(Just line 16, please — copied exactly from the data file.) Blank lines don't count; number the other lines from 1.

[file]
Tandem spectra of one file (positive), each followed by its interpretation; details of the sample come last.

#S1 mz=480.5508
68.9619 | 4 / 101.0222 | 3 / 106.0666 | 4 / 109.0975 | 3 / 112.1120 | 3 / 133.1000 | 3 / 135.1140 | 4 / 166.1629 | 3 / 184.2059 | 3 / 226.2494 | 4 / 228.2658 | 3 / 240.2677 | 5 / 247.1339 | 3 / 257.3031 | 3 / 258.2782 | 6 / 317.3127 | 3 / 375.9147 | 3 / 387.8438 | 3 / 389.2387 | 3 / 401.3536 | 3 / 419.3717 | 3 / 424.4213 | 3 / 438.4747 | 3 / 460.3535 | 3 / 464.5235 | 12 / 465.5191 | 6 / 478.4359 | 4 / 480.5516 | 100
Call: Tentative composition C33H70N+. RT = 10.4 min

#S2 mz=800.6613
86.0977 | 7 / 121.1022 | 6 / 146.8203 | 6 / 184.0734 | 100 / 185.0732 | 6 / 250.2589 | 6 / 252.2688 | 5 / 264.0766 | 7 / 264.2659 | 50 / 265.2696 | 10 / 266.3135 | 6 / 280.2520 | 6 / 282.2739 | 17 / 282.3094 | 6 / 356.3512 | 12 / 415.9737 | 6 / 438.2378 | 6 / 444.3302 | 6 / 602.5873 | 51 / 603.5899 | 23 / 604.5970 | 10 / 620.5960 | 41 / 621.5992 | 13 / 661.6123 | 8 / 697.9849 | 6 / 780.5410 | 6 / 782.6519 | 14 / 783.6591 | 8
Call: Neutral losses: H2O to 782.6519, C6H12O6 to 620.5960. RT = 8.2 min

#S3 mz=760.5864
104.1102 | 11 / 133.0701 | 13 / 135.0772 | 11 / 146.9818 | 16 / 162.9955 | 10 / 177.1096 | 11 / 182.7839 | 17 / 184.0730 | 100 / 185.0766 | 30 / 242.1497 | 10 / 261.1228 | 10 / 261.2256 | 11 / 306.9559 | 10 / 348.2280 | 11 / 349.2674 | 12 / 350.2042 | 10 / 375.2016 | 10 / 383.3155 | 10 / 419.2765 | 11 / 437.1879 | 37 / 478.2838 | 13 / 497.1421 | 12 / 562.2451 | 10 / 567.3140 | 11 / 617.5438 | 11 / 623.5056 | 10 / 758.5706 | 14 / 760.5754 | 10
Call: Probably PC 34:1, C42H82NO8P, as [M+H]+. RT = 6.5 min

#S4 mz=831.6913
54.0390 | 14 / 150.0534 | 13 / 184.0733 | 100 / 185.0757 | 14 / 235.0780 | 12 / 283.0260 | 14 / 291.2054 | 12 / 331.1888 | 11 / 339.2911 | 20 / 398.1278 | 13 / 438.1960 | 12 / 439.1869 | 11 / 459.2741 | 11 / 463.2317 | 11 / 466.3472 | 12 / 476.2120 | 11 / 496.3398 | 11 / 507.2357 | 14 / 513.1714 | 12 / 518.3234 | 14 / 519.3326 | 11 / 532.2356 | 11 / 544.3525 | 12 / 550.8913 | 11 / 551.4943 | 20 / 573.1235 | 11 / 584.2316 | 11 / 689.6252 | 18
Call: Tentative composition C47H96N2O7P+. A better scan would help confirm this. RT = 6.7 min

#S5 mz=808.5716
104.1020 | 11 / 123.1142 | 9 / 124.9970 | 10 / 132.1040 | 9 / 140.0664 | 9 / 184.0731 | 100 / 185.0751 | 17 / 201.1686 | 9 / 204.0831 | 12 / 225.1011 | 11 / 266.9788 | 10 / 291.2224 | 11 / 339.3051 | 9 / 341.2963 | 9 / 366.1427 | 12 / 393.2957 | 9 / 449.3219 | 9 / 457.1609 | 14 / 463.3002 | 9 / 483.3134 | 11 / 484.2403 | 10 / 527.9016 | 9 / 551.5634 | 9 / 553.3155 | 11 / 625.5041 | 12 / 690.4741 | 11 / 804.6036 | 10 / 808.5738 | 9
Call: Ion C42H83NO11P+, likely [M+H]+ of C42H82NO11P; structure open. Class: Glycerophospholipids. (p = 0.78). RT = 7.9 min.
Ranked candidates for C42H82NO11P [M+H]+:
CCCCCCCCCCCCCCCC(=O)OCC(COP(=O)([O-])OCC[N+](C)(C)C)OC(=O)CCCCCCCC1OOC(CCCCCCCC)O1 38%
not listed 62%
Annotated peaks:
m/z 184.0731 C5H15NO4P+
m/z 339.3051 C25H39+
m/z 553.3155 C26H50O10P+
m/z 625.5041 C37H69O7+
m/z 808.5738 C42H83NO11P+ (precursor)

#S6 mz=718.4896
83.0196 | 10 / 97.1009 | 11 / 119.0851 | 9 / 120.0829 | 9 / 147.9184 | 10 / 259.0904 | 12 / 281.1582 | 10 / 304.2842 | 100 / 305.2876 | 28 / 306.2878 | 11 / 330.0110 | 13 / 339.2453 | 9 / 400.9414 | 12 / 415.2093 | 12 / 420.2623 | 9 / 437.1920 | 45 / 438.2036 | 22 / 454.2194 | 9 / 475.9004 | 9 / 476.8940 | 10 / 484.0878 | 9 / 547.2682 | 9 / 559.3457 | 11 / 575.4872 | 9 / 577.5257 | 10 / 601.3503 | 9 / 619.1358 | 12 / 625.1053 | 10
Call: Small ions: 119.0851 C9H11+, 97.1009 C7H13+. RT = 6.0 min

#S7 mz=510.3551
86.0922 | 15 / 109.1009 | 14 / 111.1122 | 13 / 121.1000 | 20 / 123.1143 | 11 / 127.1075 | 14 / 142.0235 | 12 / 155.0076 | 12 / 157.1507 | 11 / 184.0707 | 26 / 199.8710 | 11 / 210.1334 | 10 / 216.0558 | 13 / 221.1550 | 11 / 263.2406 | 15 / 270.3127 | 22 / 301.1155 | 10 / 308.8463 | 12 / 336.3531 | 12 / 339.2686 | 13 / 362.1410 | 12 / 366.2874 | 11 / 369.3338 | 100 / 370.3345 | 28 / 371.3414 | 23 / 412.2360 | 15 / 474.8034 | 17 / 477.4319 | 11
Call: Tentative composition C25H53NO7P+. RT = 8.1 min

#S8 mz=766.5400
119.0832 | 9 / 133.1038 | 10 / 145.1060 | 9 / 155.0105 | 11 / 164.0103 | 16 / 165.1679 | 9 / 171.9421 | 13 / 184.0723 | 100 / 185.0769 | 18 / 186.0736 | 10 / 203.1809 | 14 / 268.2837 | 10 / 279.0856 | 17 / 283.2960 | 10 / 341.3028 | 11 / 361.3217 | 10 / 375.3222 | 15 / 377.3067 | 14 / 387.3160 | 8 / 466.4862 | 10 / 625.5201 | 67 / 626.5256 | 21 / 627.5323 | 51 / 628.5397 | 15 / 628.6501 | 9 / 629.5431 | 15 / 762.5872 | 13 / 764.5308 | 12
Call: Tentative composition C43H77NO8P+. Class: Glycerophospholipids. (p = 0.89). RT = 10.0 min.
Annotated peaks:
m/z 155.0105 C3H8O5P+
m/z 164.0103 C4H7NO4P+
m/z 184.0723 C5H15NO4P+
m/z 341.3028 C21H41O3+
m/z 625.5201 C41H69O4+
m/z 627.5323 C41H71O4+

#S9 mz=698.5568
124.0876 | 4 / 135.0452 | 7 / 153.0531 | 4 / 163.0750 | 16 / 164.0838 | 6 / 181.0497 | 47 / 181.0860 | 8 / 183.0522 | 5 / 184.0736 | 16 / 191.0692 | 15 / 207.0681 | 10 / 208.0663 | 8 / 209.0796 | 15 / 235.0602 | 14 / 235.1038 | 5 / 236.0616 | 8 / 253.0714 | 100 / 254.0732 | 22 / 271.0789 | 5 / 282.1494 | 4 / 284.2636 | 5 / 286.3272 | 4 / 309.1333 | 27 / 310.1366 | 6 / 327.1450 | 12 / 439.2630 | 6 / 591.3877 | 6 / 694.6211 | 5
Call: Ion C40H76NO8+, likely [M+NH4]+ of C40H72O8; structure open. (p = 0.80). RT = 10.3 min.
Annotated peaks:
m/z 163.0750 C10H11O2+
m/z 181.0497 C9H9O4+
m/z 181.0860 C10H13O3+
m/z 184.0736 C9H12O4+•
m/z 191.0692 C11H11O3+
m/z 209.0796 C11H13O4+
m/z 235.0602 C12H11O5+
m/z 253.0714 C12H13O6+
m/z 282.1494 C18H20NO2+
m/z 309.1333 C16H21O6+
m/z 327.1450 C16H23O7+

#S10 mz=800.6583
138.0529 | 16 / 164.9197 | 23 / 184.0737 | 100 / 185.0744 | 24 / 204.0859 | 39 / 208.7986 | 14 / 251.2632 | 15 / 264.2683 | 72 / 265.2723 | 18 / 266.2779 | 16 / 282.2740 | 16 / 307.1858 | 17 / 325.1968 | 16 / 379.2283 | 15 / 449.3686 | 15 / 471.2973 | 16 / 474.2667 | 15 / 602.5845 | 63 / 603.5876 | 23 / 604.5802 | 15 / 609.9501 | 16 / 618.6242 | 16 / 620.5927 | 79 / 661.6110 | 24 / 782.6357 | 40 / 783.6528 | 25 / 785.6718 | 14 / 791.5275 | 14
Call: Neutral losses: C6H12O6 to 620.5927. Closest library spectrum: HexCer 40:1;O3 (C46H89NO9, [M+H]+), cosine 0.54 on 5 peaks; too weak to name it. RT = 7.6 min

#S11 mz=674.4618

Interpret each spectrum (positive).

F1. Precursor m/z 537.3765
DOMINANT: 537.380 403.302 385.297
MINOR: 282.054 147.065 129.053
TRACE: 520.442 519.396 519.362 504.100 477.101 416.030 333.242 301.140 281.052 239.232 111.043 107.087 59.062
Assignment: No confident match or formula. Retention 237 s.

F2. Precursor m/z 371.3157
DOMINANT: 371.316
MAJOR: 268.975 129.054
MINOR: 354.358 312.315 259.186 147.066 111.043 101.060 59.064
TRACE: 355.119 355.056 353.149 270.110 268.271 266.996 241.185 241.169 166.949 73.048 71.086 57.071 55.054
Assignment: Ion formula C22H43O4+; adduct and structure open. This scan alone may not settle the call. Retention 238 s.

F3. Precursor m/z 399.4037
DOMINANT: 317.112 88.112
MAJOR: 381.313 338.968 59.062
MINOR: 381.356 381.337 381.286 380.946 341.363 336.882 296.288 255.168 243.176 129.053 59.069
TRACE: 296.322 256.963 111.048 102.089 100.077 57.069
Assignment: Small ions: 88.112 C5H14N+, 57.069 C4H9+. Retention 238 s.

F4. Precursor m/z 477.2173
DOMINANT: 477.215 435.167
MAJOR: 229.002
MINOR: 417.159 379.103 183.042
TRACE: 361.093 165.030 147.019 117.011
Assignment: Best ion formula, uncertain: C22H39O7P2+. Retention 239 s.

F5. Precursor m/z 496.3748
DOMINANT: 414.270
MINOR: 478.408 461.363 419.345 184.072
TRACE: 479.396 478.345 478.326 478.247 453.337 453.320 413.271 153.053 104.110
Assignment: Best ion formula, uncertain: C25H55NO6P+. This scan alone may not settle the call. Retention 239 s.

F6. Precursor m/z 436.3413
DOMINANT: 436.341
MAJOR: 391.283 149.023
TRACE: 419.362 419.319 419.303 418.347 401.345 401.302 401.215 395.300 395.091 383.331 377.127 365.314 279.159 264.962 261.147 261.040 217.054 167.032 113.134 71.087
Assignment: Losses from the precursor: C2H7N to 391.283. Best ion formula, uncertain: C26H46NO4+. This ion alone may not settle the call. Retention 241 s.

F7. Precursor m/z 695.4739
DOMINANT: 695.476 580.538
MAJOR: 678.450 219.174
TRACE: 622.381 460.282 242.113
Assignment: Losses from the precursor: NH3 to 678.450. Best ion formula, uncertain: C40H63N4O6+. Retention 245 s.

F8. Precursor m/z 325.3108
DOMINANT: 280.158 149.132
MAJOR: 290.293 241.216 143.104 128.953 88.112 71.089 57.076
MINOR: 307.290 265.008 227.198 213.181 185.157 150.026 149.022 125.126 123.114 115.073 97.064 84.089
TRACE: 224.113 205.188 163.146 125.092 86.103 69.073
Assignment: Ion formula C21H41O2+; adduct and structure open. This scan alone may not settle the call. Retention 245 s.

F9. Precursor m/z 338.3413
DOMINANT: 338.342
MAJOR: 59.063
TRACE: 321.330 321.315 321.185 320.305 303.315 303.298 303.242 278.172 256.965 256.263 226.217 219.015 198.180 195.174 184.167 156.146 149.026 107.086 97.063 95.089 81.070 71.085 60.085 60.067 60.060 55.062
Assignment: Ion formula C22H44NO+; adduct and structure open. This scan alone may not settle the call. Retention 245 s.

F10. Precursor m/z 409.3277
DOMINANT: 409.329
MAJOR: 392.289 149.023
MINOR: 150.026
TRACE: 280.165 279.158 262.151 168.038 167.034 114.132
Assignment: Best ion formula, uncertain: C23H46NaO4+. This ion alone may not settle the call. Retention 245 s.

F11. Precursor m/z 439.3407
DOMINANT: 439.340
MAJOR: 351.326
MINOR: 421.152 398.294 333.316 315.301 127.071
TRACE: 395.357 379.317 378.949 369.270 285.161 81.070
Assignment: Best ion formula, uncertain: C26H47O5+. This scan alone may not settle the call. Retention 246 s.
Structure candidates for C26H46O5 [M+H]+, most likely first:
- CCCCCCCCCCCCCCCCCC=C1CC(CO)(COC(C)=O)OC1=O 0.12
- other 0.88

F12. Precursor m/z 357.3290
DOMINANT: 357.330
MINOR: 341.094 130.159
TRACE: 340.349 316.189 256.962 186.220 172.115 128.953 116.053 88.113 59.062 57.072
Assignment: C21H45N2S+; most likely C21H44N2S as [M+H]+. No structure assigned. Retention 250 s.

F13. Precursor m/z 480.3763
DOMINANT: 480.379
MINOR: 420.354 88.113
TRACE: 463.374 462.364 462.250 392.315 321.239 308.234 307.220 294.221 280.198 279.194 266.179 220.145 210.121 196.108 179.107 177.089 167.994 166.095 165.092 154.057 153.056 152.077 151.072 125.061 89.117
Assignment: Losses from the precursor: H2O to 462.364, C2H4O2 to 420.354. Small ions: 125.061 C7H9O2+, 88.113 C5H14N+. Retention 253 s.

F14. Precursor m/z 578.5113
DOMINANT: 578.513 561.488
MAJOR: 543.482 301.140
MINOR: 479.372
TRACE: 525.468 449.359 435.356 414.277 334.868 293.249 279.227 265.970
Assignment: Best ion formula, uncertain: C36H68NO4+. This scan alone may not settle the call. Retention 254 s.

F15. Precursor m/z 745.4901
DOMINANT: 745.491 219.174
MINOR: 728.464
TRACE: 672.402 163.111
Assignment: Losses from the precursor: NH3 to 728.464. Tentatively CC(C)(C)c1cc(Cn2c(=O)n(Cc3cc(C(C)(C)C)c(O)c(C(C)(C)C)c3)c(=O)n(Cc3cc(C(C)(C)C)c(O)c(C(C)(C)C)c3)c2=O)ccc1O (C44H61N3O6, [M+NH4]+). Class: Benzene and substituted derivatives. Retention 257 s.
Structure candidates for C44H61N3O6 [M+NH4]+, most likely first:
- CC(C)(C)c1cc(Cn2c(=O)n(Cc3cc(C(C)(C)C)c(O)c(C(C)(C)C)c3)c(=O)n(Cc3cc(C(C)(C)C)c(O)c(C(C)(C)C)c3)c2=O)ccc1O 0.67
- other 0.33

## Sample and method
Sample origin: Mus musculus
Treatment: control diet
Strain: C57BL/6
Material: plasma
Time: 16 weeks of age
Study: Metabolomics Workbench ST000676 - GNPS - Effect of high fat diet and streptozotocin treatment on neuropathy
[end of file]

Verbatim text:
Call: Ion C42H83NO11P+, likely [M+H]+ of C42H82NO11P; structure open. Class: Glycerophospholipids. (p = 0.78). RT = 7.9 min.